Thursday, January 11, 2007

Identity Crisis

This is my first real post in a week. To a certain extent it's just been a very busy week out in the non-blog world for me, and I'm not up-to-date on even the issues in today's post. Mainly, though, I've just been conflicted about what, if anything, to say about stuff.

It started with this Brian Eastman thing. At the end my attempts to be simultaneously fair and accurate left me with a big headache, and I punted.

Of course, Mr. Eastman's story is just one of thousands in the Great Transition. At a much higher level, Gov. Strickland ended up buying some extra time to name a cabinet, filling only about a third of the positions with permanent directors. In my real-world job, I get to hear interesting rumors about some of these outgoing and incoming agency heads. But, of course, I outed myself as part of a New Year's Resolution, partially to squash the temptation to repeat that type of info.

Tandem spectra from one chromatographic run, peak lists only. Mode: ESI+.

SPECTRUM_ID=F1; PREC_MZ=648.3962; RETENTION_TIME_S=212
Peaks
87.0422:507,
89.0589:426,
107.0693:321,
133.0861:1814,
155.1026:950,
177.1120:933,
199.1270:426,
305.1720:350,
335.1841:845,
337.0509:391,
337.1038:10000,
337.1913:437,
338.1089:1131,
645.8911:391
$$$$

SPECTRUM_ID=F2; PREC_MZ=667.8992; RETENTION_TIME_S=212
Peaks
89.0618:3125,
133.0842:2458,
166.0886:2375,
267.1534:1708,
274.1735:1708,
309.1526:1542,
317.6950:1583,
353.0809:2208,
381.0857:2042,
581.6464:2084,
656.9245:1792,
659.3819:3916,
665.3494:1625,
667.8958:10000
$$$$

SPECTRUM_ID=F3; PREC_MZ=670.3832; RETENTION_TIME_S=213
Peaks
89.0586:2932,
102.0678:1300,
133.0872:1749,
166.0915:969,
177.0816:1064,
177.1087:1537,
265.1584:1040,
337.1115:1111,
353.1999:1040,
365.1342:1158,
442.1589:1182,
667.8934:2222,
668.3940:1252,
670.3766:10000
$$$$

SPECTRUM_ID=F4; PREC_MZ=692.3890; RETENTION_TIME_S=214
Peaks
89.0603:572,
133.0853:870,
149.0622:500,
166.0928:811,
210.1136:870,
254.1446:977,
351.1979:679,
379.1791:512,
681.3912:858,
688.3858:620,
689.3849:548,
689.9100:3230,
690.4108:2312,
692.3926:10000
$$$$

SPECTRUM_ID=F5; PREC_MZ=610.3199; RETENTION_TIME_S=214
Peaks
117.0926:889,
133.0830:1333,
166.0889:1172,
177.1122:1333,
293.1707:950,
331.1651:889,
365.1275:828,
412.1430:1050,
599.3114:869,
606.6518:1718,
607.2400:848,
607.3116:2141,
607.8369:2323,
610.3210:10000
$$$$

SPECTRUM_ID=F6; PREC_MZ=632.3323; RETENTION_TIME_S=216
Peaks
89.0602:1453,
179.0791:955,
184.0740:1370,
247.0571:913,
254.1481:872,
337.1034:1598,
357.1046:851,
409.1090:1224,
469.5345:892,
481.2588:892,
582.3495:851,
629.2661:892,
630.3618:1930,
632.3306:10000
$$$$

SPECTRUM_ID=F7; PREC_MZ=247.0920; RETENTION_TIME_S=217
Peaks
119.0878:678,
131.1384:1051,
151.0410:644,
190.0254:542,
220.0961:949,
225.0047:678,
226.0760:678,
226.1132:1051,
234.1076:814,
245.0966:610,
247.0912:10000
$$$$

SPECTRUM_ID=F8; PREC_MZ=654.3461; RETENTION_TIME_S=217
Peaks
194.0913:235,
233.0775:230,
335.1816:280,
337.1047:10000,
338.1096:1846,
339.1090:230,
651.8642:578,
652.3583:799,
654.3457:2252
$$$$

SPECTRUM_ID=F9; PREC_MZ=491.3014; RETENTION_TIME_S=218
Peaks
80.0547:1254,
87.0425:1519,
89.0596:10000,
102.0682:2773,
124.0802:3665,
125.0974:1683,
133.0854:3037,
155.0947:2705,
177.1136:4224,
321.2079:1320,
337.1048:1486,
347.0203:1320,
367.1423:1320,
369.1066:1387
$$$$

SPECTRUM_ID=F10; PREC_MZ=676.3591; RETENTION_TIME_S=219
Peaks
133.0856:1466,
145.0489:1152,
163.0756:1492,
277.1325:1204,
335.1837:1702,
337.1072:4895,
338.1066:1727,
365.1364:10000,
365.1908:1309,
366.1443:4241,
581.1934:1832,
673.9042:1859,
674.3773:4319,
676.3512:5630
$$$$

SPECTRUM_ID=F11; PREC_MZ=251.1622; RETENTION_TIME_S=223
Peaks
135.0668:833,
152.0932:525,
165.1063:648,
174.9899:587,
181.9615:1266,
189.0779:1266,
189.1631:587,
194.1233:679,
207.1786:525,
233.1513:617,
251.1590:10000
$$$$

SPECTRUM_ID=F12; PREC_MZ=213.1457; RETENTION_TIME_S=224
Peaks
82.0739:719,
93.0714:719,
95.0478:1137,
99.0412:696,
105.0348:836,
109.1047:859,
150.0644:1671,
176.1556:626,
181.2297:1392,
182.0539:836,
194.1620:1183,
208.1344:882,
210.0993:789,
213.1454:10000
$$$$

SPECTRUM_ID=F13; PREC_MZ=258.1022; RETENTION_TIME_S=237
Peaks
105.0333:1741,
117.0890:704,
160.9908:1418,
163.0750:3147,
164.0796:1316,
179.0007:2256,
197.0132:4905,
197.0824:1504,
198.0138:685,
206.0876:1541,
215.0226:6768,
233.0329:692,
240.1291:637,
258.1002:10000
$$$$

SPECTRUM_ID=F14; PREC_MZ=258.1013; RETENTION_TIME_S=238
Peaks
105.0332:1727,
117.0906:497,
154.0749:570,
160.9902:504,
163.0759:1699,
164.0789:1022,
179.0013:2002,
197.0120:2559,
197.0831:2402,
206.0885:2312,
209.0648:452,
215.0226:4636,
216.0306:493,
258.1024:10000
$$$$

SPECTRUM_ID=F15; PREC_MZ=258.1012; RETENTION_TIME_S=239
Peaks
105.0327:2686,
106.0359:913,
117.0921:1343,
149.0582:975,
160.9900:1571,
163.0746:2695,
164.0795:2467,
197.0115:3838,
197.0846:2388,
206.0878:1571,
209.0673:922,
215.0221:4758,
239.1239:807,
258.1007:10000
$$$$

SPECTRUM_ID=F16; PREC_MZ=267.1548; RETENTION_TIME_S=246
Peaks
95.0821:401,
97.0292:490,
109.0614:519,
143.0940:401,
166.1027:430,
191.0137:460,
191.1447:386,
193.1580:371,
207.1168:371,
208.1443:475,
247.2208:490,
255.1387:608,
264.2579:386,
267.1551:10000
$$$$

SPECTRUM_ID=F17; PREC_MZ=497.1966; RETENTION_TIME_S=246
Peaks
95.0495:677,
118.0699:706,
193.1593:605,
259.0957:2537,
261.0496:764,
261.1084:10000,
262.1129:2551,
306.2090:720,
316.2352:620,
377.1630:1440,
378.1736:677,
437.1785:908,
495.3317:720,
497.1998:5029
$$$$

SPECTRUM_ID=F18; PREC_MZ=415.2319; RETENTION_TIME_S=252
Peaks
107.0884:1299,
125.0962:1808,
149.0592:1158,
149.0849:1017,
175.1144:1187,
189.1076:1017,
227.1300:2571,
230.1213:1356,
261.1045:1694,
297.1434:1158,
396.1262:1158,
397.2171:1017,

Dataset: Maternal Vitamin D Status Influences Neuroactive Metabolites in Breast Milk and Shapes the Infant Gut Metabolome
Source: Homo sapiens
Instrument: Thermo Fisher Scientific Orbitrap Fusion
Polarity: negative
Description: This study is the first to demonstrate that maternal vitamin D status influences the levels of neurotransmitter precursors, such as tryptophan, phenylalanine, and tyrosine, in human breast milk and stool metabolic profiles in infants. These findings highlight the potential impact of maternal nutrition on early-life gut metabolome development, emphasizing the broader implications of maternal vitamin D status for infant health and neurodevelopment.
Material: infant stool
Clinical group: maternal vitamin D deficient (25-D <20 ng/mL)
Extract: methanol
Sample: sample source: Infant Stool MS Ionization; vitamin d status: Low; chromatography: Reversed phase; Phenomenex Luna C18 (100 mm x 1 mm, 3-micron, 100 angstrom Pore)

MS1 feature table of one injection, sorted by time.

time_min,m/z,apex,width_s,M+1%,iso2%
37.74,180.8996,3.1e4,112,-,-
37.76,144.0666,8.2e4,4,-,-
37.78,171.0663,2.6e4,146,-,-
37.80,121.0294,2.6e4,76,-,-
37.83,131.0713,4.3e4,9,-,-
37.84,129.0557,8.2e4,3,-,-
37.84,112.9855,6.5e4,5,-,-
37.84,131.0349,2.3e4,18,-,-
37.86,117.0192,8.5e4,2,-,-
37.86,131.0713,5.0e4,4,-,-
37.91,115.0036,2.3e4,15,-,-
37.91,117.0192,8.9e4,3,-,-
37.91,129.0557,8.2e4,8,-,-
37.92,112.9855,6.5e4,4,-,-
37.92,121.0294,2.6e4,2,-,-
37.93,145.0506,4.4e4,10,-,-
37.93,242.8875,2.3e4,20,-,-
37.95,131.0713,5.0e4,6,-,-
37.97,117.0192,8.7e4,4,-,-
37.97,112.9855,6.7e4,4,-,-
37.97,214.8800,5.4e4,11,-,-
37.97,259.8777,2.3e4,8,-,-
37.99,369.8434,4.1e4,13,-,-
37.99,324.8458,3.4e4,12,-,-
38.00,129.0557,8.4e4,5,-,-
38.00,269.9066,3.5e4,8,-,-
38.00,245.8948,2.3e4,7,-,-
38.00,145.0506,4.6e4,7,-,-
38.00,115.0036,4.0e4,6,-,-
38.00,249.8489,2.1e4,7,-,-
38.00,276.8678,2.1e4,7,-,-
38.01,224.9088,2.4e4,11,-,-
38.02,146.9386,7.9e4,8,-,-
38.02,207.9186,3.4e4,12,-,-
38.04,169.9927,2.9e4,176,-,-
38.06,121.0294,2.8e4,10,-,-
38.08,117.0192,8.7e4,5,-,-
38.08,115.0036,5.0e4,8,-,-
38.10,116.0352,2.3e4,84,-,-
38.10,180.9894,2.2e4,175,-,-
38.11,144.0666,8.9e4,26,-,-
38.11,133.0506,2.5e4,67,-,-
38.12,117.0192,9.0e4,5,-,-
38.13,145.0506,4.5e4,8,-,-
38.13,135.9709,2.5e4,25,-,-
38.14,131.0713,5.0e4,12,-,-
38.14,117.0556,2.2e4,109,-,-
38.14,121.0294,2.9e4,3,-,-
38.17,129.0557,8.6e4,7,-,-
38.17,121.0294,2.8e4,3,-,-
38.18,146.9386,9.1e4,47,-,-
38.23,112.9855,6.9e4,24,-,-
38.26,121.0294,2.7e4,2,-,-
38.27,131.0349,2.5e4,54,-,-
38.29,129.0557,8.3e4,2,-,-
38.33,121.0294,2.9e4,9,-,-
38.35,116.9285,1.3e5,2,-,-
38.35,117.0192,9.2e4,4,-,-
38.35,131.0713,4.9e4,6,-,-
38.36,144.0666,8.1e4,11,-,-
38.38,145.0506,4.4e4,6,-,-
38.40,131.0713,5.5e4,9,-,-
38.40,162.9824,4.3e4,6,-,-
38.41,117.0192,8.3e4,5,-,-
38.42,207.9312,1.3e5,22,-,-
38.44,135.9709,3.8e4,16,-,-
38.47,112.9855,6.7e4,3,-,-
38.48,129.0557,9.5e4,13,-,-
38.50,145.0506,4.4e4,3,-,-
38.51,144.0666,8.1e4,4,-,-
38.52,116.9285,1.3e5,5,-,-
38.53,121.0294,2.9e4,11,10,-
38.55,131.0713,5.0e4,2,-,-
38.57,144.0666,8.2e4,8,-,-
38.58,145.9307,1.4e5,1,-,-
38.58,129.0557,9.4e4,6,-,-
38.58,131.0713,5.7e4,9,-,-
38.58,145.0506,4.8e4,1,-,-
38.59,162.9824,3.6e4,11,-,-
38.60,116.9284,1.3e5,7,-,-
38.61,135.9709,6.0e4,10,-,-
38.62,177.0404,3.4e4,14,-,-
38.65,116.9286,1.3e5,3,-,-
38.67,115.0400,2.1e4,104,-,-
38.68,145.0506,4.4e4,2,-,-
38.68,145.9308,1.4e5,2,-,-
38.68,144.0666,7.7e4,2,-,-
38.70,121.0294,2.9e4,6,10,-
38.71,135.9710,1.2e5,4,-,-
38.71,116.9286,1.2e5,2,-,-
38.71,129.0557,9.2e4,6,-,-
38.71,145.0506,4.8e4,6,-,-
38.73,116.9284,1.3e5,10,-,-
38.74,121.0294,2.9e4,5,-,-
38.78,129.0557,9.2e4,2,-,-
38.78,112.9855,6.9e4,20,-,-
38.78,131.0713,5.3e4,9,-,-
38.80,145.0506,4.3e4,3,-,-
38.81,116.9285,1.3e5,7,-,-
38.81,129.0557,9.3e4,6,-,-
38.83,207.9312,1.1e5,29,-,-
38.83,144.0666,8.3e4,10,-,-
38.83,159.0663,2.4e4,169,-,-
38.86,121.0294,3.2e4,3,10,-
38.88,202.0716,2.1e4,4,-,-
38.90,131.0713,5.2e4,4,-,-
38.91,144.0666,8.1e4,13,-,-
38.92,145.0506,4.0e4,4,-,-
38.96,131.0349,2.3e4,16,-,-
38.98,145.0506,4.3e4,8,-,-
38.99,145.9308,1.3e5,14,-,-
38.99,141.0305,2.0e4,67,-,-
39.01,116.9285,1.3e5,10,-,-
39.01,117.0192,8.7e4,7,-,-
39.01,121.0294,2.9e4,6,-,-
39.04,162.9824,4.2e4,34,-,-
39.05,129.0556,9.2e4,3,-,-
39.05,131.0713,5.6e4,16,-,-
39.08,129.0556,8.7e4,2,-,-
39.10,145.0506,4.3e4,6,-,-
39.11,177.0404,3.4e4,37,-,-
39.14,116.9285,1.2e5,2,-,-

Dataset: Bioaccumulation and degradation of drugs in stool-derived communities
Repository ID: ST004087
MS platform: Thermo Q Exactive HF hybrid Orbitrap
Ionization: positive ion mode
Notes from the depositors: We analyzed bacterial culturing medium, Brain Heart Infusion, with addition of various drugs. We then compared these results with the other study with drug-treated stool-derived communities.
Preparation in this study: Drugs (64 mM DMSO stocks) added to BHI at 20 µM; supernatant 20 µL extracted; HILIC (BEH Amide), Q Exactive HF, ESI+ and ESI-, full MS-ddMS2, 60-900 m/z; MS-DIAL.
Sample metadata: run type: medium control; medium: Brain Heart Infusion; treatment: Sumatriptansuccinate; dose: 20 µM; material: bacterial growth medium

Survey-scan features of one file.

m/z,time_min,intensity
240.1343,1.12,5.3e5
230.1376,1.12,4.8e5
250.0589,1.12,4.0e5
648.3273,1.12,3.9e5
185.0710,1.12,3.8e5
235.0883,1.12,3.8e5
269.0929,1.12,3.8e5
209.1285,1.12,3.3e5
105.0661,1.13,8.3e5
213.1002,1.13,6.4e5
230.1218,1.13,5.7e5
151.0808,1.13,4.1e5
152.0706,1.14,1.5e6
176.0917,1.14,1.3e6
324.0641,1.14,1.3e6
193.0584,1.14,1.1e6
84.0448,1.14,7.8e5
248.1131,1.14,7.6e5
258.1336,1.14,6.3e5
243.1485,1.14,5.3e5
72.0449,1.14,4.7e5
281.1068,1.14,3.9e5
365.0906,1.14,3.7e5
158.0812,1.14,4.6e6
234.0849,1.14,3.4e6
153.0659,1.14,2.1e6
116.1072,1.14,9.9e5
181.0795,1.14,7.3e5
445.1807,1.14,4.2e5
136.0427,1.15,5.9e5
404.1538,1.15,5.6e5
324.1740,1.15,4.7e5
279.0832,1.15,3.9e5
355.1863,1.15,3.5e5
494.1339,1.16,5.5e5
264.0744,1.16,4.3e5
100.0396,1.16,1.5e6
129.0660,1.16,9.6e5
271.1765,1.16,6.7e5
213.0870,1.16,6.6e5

That stuff, at least, I know something about. I got involved in a lively discussion about school-funding reform at Buckeye State Blog. For the most part I stuck to high level abstract principles: The time to address structural inequities in the funding of Ohio Schools as mandated by the Supreme Court is far overdue. Because of a long-standing failure to address the issue, a flawed proposal on the table is better than waiting for a perfect proposal. If the issue is to be put on the ballot as a Constitutional Amendment, however, forcing a statewide up-down vote on a flawed proposal could be more of a setback than waiting. Keeping an amendment proposal secret until it is finalized increases the risk of a fatally flawed proposal getting on to the ballot.